Trust Yourself, Trust The Pattern.

Last week I was at The Caring Place for the start of a new session, and I was talking to one of the administrators who happens to be a knitter.
"What are you working on?" she asked me.
"Socks for my daughter," I said. "My second pair!"
"Wow," she said, "I could never do that. I can only knit in rows!"

Sound familiar? We've all said something like this before, I'm sure. There's always some project out there that we really want to try, but then we read the pattern and begin to get nervous. It's "Advanced"! The pattern's "Advanced" and I'm just an (Advanced) Beginner! What the heck is this stitch they're talking about? Wait, what do they mean "crochet a picot edge"??? And then we throw the pattern across the room and go back to what we know.

I felt this way when I first decided I wanted to try to knit socks. When I told Dori, proprietress of my LYS, that it was time to try out some sock knitting, she set me up with yarn, DPNs, and what turned out to be an excellent basic pattern. Since I live pretty far away from her store (so yeah, I guess it's not really a LYS. It's more like a Not-So-LYS.), she kind of sighed and said, "If you have any questions or problems, give me a call, and I'll try to walk you through it on the phone."

When I got my sock stuff home, I read through the pattern and thought, what have I gotten myself into? The heel flap I kind of got, but the instructions for turning the heel were totally foreign. And I didn't really understand what a gusset was - had to look that one up in the dictionary. I was starting to get flustered, until I decided that I was just going to take the whole pattern one small step at a time. I understood the first part: cast on 64 stitches, join in the round, K1P1 for 2", K for another 8". And so I did that. Never mind the fact that I ripped it all out and started over about a dozen times - it was time well spent as I learned some valuable lessons about knitting in the round, knitting to gauge, knitting too tightly, and knitting on teeny tiny needles. But eventually I got it, and it was time to move on to that heel flap. Before it got too scary, I shifted my mindset. Let go. Trust the pattern. Do as it says, even if it doesn't make sense. It will soon.

So I followed the pattern, and suddenly the heel flap was done. Wow, that S1, K1 really makes a strong fabric. I followed the pattern some more, and to my amazement, a heel was turning. So that's how short rows are worked. I read on: PU&K around the side of the heel. Watching Knitty Gritty really helped me here - I saw numerous demonstrations on how to PU&K and managed to remember how to do it. Then I started the decreases... then knit knit knit... then decrease for the toes... then Kitchener stitch 'em up... then...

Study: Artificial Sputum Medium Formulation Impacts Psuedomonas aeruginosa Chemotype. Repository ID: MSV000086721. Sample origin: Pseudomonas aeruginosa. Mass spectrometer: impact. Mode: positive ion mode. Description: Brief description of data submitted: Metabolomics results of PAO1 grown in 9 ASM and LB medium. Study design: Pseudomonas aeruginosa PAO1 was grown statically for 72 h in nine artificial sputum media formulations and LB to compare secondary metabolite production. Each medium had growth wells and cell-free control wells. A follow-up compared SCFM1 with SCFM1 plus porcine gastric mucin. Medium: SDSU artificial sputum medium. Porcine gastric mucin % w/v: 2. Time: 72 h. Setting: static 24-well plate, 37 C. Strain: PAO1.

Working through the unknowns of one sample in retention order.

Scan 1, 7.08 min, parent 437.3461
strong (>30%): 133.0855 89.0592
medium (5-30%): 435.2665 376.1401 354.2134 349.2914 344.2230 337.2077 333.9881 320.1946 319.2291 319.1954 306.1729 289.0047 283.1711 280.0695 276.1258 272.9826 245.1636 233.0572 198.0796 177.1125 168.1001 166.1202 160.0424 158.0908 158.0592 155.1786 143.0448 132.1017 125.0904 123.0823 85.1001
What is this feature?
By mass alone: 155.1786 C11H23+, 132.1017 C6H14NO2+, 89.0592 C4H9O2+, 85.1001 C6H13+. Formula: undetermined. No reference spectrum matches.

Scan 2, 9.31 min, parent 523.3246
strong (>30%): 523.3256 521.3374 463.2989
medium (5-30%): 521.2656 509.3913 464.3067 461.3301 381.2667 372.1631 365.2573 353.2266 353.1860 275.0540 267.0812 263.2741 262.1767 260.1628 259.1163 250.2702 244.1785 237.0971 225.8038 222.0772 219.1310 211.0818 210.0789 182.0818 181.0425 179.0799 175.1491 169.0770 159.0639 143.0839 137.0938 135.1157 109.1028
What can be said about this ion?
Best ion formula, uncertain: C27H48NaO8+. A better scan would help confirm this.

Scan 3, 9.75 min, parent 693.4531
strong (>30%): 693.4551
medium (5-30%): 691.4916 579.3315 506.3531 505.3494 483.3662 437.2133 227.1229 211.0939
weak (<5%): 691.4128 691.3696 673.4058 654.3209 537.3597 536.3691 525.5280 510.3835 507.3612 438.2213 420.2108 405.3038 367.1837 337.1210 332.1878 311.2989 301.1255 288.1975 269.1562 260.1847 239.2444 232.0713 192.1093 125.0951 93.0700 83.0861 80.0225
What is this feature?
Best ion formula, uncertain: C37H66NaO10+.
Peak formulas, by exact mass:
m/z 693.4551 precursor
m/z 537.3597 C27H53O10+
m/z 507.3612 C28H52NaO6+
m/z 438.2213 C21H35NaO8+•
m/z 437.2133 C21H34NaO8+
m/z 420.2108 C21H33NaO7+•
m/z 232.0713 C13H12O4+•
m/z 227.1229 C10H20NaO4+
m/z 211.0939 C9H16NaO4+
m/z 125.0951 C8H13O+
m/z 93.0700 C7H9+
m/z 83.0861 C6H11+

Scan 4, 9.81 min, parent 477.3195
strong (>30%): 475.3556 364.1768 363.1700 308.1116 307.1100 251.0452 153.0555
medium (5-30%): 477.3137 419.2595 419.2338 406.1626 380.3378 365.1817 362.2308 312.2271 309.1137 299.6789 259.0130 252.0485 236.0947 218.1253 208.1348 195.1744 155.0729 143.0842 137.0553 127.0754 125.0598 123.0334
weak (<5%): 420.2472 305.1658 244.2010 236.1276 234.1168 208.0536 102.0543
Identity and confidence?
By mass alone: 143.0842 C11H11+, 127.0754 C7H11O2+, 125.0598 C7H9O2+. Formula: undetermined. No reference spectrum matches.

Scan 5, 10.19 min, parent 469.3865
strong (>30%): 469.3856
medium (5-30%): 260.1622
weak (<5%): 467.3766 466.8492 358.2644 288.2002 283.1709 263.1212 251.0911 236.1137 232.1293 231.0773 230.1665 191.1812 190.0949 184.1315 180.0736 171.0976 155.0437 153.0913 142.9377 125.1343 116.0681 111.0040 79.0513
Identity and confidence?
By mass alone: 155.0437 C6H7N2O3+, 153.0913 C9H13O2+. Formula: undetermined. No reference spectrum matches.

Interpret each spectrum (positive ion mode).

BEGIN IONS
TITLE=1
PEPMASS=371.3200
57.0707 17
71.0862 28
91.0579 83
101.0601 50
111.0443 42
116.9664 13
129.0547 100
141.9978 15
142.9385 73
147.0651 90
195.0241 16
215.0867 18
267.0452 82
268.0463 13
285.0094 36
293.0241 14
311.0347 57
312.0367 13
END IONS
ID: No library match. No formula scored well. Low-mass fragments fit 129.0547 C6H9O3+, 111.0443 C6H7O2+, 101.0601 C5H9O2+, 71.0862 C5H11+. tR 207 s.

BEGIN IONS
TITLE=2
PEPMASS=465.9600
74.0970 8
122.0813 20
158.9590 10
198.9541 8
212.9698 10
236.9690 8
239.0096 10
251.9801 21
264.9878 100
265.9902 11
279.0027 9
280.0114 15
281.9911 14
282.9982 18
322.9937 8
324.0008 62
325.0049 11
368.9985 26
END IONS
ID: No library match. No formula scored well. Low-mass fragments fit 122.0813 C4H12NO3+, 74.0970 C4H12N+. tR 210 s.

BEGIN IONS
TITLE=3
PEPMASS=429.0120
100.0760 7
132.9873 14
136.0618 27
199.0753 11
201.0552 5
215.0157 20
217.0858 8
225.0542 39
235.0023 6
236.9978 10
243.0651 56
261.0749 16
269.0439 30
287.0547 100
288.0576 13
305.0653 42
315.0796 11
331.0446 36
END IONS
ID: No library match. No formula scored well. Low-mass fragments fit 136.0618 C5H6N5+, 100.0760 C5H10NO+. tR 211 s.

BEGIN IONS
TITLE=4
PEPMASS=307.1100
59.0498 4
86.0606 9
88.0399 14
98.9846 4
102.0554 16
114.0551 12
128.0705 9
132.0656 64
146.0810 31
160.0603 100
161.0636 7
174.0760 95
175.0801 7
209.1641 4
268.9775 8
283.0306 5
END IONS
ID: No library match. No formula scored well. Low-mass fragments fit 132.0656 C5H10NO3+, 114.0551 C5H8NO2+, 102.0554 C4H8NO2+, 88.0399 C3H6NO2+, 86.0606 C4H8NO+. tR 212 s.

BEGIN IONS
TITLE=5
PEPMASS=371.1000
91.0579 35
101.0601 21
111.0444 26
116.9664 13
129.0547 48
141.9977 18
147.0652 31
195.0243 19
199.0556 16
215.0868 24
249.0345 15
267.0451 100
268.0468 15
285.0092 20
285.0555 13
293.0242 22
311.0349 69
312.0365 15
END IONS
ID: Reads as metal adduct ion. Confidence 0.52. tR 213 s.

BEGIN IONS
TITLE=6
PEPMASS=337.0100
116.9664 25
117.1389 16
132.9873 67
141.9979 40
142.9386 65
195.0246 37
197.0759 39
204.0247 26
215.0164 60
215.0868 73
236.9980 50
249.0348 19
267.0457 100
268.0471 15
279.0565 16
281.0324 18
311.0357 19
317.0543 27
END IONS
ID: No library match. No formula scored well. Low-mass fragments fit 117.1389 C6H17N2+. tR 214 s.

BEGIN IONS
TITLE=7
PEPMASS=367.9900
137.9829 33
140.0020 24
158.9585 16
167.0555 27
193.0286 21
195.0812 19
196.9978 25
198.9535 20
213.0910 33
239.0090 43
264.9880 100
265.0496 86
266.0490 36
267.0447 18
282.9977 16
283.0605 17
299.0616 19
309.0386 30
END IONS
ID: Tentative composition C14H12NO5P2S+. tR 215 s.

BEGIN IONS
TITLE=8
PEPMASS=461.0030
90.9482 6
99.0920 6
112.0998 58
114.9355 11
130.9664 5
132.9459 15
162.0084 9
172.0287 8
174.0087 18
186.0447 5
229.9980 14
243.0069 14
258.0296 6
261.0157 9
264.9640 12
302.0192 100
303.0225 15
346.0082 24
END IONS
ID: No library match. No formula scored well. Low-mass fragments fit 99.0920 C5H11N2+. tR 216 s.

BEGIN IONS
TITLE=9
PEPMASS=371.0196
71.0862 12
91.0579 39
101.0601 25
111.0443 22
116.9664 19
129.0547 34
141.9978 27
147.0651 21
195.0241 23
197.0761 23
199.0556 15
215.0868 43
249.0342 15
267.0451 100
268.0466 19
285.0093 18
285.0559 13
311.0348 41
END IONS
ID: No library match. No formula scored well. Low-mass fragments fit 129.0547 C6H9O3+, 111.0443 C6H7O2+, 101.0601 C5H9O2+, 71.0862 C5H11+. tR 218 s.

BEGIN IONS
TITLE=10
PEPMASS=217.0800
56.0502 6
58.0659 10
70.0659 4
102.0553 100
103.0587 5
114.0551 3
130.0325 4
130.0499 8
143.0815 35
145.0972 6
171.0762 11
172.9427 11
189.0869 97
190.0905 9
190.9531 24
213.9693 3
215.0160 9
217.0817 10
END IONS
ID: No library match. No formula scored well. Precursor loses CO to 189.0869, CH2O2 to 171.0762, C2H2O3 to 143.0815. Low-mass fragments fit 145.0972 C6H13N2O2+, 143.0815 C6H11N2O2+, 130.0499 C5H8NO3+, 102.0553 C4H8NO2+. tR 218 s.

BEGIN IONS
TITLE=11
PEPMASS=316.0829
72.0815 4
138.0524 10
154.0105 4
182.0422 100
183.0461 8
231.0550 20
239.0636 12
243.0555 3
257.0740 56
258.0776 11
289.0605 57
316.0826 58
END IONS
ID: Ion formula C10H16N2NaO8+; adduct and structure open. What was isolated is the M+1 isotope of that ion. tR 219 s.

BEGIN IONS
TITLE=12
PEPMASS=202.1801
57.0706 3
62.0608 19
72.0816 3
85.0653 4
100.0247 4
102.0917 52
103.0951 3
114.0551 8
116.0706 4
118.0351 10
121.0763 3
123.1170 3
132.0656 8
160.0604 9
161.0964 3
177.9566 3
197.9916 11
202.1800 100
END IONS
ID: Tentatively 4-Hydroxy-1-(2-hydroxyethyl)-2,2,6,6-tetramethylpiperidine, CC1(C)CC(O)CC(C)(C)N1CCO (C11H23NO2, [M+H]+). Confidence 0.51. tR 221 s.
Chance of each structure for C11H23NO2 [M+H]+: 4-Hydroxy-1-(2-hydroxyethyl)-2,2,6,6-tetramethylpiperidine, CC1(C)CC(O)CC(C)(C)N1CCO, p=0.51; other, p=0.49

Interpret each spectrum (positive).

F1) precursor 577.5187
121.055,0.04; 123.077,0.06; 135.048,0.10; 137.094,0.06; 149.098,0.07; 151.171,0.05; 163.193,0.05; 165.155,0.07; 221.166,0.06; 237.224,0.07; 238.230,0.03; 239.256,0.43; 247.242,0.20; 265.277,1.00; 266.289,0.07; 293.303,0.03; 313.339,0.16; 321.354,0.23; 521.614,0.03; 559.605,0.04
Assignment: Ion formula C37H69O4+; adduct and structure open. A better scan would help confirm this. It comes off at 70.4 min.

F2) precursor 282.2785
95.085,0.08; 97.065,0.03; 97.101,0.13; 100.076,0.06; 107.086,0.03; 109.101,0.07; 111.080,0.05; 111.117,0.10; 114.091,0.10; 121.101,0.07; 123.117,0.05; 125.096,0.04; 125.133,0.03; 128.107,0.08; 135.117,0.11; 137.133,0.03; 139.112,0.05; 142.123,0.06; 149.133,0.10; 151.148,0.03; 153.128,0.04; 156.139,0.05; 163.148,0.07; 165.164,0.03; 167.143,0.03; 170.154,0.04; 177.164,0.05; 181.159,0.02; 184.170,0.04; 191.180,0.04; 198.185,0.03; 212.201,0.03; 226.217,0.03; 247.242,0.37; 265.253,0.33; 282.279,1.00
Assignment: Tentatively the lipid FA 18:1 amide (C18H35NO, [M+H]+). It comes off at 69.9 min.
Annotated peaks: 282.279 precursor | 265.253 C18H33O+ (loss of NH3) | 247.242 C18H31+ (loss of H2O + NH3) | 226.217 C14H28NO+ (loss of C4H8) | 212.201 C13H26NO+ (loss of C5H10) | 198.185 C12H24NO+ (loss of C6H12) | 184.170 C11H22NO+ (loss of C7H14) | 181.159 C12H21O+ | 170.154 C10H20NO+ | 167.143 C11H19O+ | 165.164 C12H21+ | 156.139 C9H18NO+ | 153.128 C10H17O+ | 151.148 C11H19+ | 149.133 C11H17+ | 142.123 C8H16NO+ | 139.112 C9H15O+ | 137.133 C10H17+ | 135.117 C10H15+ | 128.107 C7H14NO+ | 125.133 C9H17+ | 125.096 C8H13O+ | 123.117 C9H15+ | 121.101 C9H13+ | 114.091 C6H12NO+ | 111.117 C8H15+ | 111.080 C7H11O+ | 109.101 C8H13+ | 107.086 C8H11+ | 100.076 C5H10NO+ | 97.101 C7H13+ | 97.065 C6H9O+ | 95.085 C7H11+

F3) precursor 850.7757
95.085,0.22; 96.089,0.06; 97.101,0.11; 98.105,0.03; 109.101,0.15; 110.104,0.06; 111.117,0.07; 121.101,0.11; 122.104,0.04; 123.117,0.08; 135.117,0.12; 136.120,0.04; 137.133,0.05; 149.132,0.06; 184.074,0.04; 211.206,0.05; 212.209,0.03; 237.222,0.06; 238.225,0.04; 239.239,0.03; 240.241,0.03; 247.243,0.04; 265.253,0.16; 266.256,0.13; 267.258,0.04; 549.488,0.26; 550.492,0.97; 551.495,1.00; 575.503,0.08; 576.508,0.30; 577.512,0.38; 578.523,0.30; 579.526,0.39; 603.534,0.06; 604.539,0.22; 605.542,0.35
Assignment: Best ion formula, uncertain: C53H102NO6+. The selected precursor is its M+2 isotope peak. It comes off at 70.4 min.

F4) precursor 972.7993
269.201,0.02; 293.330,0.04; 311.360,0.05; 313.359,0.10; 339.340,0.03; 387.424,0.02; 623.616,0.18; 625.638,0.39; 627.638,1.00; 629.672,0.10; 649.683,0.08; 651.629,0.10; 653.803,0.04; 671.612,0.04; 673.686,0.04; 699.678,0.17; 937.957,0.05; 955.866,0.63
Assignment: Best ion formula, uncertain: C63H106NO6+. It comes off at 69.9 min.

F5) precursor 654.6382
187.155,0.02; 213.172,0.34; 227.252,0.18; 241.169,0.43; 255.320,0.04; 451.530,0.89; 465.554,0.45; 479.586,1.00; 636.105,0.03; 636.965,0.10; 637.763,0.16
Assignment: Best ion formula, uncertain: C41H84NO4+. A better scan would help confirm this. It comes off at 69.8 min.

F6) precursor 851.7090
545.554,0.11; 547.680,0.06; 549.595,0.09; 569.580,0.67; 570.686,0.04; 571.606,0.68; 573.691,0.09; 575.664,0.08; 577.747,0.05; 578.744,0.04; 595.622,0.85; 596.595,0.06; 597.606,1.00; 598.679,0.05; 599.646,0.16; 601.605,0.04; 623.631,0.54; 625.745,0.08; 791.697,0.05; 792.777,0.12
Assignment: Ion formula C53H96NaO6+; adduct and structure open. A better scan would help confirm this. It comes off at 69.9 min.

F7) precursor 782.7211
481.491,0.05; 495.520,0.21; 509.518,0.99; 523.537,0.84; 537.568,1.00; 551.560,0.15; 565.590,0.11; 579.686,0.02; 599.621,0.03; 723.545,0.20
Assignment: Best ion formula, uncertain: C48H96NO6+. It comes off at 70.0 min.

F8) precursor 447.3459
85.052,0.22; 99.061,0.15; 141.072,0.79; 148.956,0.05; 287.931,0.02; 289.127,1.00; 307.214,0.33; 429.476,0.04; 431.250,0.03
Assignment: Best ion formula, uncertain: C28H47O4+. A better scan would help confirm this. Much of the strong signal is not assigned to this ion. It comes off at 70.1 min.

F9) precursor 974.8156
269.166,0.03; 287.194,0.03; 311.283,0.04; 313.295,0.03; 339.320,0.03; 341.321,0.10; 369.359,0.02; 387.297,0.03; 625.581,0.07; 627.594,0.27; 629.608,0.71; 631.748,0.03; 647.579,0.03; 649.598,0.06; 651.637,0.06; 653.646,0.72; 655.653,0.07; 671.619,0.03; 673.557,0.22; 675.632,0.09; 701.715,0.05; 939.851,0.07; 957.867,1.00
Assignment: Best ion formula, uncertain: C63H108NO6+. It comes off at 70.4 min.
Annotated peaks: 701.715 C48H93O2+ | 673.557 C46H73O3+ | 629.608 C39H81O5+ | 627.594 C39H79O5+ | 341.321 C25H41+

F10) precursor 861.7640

Sock! I MADE A SOCK! A huge acheivement to add to my arsenal of knitting know-how. Corny? Yeah, maybe a little, but who cares when you've made a wonderfully warm, useful, and downright handsome FO? And no pun intended.

So what's the point of all this?

  1. Challenge yourself with new, interesting patterns. Chances are they're not as difficult as they seem. No, seriously, they're not.

  2. Trust yourself, and trust the pattern, but don't be afraid to wing it a little. You're a better knitter than you think.

  3. It's only knitting. You can always start over. But you'll always learn something.


Deb S. said...

As a quilter, I've done the same thing many times (it says advanced, it looks too complicated). You're right. You just have to go for it and trust yourself as well as the pattern. Trying new things helps you grow in your abilities. C'mon, if you never tried new things, how could you learn and grow and find out that you LOVE a new pattern/technique or that you love to make socks? Who wants to do the same old stuff ALL the time?

And tell me, do knitters have the problem of not wanting to "think outside your box?". You know what I mean. As a quilter, we seem to stick with the same types of color or patterns and then you get challenged to use something different like plaid (for me that would be "yucky") and it seems to make the project that much harder.

Marni said...

Oh yeah, when we get comfortable with a pattern, we don't want to change. Now that I've knit 2 pairs of socks, I'm actually falling into that comfy basic sock pattern zone. I need to start trying some different patterns... but I don't want to!!!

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